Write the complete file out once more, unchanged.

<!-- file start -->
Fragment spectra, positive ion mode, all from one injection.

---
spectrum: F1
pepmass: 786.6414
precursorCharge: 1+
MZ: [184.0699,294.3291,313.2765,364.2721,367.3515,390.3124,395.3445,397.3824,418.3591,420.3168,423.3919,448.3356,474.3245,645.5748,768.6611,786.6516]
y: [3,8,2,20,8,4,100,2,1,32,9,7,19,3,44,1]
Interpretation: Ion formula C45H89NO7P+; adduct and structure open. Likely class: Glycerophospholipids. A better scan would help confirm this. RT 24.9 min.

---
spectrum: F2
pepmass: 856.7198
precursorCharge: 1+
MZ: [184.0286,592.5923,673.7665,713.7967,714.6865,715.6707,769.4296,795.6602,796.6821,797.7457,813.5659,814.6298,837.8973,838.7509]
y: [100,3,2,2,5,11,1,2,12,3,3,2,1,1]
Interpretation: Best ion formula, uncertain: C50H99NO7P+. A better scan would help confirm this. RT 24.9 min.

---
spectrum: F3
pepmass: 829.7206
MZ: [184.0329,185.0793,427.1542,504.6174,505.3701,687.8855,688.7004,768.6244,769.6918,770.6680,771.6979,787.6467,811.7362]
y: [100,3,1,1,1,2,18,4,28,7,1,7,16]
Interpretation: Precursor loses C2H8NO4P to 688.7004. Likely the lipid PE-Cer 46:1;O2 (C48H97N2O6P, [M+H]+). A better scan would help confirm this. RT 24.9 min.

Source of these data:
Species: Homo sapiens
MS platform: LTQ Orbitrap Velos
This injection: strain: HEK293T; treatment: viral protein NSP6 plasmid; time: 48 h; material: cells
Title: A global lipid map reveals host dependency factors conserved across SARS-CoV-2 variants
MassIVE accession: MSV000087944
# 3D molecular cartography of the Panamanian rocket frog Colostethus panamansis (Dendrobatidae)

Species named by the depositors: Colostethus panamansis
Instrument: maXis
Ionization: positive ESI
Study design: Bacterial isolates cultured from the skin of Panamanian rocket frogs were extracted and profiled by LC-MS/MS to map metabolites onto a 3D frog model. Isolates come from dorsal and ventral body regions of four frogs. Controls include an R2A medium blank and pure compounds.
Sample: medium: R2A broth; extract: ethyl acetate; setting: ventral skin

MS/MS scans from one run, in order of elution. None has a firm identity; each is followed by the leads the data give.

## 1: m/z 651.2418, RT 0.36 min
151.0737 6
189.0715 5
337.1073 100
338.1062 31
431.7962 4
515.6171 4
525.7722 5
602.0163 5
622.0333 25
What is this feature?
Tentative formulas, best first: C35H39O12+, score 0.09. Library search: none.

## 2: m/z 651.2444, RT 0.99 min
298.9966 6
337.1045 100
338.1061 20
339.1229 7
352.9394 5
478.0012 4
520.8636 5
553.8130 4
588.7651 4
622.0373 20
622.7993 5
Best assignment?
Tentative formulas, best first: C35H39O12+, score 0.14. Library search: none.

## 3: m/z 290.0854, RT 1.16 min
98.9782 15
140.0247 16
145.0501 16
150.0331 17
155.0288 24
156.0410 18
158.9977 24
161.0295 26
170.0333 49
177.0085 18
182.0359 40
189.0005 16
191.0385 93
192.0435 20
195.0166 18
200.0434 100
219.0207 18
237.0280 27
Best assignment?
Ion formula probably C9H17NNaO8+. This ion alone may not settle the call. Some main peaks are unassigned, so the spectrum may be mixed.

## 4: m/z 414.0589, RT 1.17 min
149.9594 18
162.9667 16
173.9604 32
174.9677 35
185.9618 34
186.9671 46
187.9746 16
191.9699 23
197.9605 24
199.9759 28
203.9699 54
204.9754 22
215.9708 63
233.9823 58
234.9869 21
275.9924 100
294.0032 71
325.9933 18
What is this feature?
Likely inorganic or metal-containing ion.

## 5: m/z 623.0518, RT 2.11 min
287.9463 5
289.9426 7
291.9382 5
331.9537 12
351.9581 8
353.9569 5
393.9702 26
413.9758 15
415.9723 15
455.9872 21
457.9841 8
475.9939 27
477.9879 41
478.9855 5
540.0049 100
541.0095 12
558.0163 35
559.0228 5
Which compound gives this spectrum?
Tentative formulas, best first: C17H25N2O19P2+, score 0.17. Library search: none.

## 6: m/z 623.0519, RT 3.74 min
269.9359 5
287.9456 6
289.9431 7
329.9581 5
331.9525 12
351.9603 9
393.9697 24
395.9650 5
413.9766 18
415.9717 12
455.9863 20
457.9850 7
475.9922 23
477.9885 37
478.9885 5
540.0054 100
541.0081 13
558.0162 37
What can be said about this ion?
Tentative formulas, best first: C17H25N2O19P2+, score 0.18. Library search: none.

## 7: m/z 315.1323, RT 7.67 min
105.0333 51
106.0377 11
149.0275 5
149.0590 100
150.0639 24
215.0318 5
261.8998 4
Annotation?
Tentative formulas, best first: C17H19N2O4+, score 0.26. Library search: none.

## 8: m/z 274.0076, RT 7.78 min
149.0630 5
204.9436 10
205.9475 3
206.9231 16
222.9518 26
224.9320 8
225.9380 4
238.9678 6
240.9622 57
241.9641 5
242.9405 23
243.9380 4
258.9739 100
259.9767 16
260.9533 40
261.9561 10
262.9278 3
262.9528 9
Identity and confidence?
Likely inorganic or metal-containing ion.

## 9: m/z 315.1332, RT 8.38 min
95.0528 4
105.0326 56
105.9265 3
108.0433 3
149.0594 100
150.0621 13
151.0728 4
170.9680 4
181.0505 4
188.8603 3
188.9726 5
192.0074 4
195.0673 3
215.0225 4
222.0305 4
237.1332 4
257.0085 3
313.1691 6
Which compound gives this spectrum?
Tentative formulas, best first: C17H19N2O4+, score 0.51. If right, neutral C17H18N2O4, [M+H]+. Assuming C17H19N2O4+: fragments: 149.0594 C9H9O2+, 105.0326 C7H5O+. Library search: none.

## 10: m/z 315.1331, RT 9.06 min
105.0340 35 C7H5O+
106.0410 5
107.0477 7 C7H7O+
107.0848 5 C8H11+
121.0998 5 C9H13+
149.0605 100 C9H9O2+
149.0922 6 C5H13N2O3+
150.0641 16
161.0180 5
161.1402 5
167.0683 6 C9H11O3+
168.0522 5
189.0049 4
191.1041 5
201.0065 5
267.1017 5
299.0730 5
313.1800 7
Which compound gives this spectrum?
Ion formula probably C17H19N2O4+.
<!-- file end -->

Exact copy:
Fragment spectra, positive ion mode, all from one injection.

---
spectrum: F1
pepmass: 786.6414
precursorCharge: 1+
MZ: [184.0699,294.3291,313.2765,364.2721,367.3515,390.3124,395.3445,397.3824,418.3591,420.3168,423.3919,448.3356,474.3245,645.5748,768.6611,786.6516]
y: [3,8,2,20,8,4,100,2,1,32,9,7,19,3,44,1]
Interpretation: Ion formula C45H89NO7P+; adduct and structure open. Likely class: Glycerophospholipids. A better scan would help confirm this. RT 24.9 min.

---
spectrum: F2
pepmass: 856.7198
precursorCharge: 1+
MZ: [184.0286,592.5923,673.7665,713.7967,714.6865,715.6707,769.4296,795.6602,796.6821,797.7457,813.5659,814.6298,837.8973,838.7509]
y: [100,3,2,2,5,11,1,2,12,3,3,2,1,1]
Interpretation: Best ion formula, uncertain: C50H99NO7P+. A better scan would help confirm this. RT 24.9 min.

---
spectrum: F3
pepmass: 829.7206
MZ: [184.0329,185.0793,427.1542,504.6174,505.3701,687.8855,688.7004,768.6244,769.6918,770.6680,771.6979,787.6467,811.7362]
y: [100,3,1,1,1,2,18,4,28,7,1,7,16]
Interpretation: Precursor loses C2H8NO4P to 688.7004. Likely the lipid PE-Cer 46:1;O2 (C48H97N2O6P, [M+H]+). A better scan would help confirm this. RT 24.9 min.

Source of these data:
Species: Homo sapiens
MS platform: LTQ Orbitrap Velos
This injection: strain: HEK293T; treatment: viral protein NSP6 plasmid; time: 48 h; material: cells
Title: A global lipid map reveals host dependency factors conserved across SARS-CoV-2 variants
MassIVE accession: MSV000087944
# 3D molecular cartography of the Panamanian rocket frog Colostethus panamansis (Dendrobatidae)

Species named by the depositors: Colostethus panamansis
Instrument: maXis
Ionization: positive ESI
Study design: Bacterial isolates cultured from the skin of Panamanian rocket frogs were extracted and profiled by LC-MS/MS to map metabolites onto a 3D frog model. Isolates come from dorsal and ventral body regions of four frogs. Controls include an R2A medium blank and pure compounds.
Sample: medium: R2A broth; extract: ethyl acetate; setting: ventral skin

MS/MS scans from one run, in order of elution. None has a firm identity; each is followed by the leads the data give.

## 1: m/z 651.2418, RT 0.36 min
151.0737 6
189.0715 5
337.1073 100
338.1062 31
431.7962 4
515.6171 4
525.7722 5
602.0163 5
622.0333 25
What is this feature?
Tentative formulas, best first: C35H39O12+, score 0.09. Library search: none.

## 2: m/z 651.2444, RT 0.99 min
298.9966 6
337.1045 100
338.1061 20
339.1229 7
352.9394 5
478.0012 4
520.8636 5
553.8130 4
588.7651 4
622.0373 20
622.7993 5
Best assignment?
Tentative formulas, best first: C35H39O12+, score 0.14. Library search: none.

## 3: m/z 290.0854, RT 1.16 min
98.9782 15
140.0247 16
145.0501 16
150.0331 17
155.0288 24
156.0410 18
158.9977 24
161.0295 26
170.0333 49
177.0085 18
182.0359 40
189.0005 16
191.0385 93
192.0435 20
195.0166 18
200.0434 100
219.0207 18
237.0280 27
Best assignment?
Ion formula probably C9H17NNaO8+. This ion alone may not settle the call. Some main peaks are unassigned, so the spectrum may be mixed.

## 4: m/z 414.0589, RT 1.17 min
149.9594 18
162.9667 16
173.9604 32
174.9677 35
185.9618 34
186.9671 46
187.9746 16
191.9699 23
197.9605 24
199.9759 28
203.9699 54
204.9754 22
215.9708 63
233.9823 58
234.9869 21
275.9924 100
294.0032 71
325.9933 18
What is this feature?
Likely inorganic or metal-containing ion.

## 5: m/z 623.0518, RT 2.11 min
287.9463 5
289.9426 7
291.9382 5
331.9537 12
351.9581 8
353.9569 5
393.9702 26
413.9758 15
415.9723 15
455.9872 21
457.9841 8
475.9939 27
477.9879 41
478.9855 5
540.0049 100
541.0095 12
558.0163 35
559.0228 5
Which compound gives this spectrum?
Tentative formulas, best first: C17H25N2O19P2+, score 0.17. Library search: none.

## 6: m/z 623.0519, RT 3.74 min
269.9359 5
287.9456 6
289.9431 7
329.9581 5
331.9525 12
351.9603 9
393.9697 24
395.9650 5
413.9766 18
415.9717 12
455.9863 20
457.9850 7
475.9922 23
477.9885 37
478.9885 5
540.0054 100
541.0081 13
558.0162 37
What can be said about this ion?
Tentative formulas, best first: C17H25N2O19P2+, score 0.18. Library search: none.

## 7: m/z 315.1323, RT 7.67 min
105.0333 51
106.0377 11
149.0275 5
149.0590 100
150.0639 24
215.0318 5
261.8998 4
Annotation?
Tentative formulas, best first: C17H19N2O4+, score 0.26. Library search: none.

## 8: m/z 274.0076, RT 7.78 min
149.0630 5
204.9436 10
205.9475 3
206.9231 16
222.9518 26
224.9320 8
225.9380 4
238.9678 6
240.9622 57
241.9641 5
242.9405 23
243.9380 4
258.9739 100
259.9767 16
260.9533 40
261.9561 10
262.9278 3
262.9528 9
Identity and confidence?
Likely inorganic or metal-containing ion.

## 9: m/z 315.1332, RT 8.38 min
95.0528 4
105.0326 56
105.9265 3
108.0433 3
149.0594 100
150.0621 13
151.0728 4
170.9680 4
181.0505 4
188.8603 3
188.9726 5
192.0074 4
195.0673 3
215.0225 4
222.0305 4
237.1332 4
257.0085 3
313.1691 6
Which compound gives this spectrum?
Tentative formulas, best first: C17H19N2O4+, score 0.51. If right, neutral C17H18N2O4, [M+H]+. Assuming C17H19N2O4+: fragments: 149.0594 C9H9O2+, 105.0326 C7H5O+. Library search: none.

## 10: m/z 315.1331, RT 9.06 min
105.0340 35 C7H5O+
106.0410 5
107.0477 7 C7H7O+
107.0848 5 C8H11+
121.0998 5 C9H13+
149.0605 100 C9H9O2+
149.0922 6 C5H13N2O3+
150.0641 16
161.0180 5
161.1402 5
167.0683 6 C9H11O3+
168.0522 5
189.0049 4
191.1041 5
201.0065 5
267.1017 5
299.0730 5
313.1800 7
Which compound gives this spectrum?
Ion formula probably C17H19N2O4+.